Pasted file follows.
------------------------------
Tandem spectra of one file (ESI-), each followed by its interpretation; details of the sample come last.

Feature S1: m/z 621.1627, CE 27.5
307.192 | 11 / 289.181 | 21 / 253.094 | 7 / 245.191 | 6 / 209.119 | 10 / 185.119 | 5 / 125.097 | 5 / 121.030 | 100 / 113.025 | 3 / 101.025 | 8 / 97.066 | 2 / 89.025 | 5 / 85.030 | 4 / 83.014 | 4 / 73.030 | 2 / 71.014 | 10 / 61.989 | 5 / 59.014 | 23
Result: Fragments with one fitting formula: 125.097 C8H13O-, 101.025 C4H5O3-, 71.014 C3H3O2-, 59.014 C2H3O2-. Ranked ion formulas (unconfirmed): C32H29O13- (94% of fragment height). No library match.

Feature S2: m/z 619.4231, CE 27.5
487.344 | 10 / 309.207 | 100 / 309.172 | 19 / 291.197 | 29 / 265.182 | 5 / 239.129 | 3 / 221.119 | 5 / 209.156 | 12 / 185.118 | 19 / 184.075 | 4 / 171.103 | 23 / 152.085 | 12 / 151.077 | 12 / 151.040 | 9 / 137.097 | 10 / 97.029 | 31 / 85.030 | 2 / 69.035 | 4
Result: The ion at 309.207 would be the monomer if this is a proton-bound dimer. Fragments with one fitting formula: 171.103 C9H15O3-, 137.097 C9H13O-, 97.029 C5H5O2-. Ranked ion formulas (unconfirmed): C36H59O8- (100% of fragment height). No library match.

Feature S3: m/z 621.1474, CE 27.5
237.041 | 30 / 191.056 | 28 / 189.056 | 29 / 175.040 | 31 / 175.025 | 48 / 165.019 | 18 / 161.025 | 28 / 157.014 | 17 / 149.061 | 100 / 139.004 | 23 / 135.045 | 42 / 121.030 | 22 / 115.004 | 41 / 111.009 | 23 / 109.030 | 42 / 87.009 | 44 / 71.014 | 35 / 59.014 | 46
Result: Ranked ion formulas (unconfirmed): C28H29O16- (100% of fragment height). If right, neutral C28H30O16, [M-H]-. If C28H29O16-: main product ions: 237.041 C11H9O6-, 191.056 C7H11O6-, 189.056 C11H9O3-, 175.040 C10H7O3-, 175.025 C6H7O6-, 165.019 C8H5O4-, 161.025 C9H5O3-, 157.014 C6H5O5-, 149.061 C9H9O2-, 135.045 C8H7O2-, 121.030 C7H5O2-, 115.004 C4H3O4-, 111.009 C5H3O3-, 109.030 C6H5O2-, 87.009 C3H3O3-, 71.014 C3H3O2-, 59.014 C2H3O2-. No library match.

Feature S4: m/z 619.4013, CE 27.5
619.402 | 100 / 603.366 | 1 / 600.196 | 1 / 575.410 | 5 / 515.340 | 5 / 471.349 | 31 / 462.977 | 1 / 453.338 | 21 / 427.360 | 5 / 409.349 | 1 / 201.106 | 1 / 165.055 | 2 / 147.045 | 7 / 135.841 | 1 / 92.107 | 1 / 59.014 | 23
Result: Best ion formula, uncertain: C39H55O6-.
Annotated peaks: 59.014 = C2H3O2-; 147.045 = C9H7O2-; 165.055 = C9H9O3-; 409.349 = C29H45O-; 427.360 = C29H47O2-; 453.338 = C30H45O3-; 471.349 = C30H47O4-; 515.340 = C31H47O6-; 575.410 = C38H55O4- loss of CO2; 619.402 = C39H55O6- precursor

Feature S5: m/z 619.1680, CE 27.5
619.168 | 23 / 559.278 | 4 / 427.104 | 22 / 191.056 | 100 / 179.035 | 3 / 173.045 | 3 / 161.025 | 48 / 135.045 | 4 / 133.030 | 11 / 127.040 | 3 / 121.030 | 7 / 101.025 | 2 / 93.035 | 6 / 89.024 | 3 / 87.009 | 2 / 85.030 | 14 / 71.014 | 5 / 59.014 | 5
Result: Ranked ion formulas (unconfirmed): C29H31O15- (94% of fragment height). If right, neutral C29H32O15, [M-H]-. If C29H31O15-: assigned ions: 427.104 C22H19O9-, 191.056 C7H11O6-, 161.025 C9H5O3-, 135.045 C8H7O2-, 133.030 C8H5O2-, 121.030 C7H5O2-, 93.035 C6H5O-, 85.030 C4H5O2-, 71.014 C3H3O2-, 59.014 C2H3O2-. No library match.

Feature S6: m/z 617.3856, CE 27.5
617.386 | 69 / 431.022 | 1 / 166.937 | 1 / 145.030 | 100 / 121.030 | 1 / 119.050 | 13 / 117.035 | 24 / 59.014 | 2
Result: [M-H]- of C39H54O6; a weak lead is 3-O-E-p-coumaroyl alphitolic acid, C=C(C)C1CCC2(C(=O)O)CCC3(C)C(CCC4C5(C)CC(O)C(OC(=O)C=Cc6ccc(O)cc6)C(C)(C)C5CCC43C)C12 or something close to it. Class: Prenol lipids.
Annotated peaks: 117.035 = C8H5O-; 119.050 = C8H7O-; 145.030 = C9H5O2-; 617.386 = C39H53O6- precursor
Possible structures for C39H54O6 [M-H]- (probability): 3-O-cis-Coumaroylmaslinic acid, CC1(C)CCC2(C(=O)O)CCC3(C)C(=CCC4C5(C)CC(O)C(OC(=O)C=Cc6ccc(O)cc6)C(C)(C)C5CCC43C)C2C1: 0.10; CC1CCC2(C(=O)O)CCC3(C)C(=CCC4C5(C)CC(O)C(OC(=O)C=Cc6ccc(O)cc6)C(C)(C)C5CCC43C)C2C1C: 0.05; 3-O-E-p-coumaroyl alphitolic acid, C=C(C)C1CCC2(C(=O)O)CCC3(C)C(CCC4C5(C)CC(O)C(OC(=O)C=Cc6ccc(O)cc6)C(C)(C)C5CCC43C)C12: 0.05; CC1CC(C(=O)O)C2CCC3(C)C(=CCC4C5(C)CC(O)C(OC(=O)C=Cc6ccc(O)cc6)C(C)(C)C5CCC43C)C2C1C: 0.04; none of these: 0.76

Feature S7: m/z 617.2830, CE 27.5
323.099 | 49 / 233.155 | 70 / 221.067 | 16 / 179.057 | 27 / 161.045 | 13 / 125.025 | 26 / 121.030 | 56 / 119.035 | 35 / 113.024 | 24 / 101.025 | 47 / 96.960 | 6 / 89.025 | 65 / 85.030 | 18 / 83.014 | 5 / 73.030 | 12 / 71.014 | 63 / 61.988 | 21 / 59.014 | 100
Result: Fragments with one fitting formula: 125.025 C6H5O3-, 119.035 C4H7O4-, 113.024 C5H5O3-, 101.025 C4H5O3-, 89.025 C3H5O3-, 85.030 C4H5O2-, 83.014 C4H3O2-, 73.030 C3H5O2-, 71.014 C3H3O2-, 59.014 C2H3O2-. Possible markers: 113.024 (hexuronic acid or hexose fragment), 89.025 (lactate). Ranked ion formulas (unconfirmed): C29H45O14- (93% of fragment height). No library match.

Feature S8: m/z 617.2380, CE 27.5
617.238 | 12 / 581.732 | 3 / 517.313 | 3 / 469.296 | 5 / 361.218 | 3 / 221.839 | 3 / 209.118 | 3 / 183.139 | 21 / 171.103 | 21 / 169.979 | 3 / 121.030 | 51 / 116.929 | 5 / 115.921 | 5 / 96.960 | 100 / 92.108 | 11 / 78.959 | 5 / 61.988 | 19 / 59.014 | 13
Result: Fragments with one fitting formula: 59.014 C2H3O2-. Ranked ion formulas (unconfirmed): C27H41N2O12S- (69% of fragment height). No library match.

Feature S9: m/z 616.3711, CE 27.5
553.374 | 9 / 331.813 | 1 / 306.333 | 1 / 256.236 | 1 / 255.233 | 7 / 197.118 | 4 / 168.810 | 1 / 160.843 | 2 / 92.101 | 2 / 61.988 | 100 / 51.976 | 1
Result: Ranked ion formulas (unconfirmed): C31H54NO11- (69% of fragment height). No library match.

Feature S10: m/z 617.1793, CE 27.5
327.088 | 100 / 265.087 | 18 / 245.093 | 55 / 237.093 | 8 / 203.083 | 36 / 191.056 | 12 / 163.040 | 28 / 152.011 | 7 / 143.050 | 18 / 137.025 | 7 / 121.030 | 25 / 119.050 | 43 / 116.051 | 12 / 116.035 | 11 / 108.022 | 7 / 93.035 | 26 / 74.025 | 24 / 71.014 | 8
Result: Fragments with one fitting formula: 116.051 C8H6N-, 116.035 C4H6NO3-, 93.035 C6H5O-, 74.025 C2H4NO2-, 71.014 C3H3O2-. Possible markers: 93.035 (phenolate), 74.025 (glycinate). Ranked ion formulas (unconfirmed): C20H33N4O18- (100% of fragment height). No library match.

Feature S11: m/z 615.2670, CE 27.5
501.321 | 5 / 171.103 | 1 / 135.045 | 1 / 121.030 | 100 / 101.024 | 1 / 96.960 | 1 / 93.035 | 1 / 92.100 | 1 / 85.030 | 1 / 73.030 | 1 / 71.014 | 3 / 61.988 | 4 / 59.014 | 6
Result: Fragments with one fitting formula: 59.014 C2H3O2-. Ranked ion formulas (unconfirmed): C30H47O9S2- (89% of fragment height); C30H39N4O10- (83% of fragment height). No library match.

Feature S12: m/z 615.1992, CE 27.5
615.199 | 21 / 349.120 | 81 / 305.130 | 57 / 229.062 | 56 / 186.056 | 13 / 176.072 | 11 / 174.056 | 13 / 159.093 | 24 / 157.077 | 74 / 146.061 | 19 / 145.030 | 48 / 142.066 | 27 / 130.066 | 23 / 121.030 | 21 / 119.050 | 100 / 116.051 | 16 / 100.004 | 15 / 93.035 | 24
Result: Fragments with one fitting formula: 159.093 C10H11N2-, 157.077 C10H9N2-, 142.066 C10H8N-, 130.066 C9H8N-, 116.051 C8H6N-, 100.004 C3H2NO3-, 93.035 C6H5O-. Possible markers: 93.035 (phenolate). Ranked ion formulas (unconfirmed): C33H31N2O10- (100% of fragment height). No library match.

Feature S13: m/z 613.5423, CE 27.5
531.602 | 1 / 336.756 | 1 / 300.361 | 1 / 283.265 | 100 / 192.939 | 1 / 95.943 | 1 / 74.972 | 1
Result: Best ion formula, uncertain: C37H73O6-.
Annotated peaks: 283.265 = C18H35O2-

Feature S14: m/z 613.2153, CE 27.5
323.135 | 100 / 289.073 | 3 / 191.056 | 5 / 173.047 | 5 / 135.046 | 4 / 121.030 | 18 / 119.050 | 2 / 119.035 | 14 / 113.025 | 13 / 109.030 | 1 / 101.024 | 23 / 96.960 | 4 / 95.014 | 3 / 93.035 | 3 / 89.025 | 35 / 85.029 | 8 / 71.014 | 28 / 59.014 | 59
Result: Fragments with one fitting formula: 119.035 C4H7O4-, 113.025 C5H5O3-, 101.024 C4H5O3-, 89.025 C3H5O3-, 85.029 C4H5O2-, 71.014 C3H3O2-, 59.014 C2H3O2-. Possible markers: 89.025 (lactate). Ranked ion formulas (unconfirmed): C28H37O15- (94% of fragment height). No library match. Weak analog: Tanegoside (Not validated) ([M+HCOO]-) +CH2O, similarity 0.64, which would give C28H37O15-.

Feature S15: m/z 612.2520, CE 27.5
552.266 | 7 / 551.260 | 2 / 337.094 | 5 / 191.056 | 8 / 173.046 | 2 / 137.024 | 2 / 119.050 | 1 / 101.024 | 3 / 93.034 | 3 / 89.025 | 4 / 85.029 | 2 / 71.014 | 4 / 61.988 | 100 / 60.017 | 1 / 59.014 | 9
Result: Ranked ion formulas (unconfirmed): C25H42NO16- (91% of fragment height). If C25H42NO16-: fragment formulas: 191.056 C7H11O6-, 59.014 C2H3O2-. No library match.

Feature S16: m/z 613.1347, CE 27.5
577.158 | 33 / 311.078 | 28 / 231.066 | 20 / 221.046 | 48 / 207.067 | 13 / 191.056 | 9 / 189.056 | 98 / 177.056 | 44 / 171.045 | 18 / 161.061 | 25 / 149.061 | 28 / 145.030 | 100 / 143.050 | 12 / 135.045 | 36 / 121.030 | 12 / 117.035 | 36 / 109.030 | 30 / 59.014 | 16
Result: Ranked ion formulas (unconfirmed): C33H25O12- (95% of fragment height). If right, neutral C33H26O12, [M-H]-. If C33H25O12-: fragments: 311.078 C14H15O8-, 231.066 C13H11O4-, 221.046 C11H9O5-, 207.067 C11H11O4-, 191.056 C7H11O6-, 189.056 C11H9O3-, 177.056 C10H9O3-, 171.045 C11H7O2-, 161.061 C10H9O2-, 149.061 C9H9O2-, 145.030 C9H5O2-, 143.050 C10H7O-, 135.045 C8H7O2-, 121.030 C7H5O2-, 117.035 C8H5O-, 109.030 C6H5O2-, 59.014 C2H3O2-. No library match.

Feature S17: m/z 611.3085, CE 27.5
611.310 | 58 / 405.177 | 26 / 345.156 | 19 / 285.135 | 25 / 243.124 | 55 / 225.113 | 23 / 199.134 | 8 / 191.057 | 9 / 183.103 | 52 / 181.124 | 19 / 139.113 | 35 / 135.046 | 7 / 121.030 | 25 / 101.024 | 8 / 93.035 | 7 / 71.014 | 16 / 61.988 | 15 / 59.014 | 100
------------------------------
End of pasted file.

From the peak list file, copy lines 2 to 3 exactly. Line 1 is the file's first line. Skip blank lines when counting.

Feature S1: m/z 621.1627, CE 27.5
307.192 | 11 / 289.181 | 21 / 253.094 | 7 / 245.191 | 6 / 209.119 | 10 / 185.119 | 5 / 125.097 | 5 / 121.030 | 100 / 113.025 | 3 / 101.025 | 8 / 97.066 | 2 / 89.025 | 5 / 85.030 | 4 / 83.014 | 4 / 73.030 | 2 / 71.014 | 10 / 61.989 | 5 / 59.014 | 23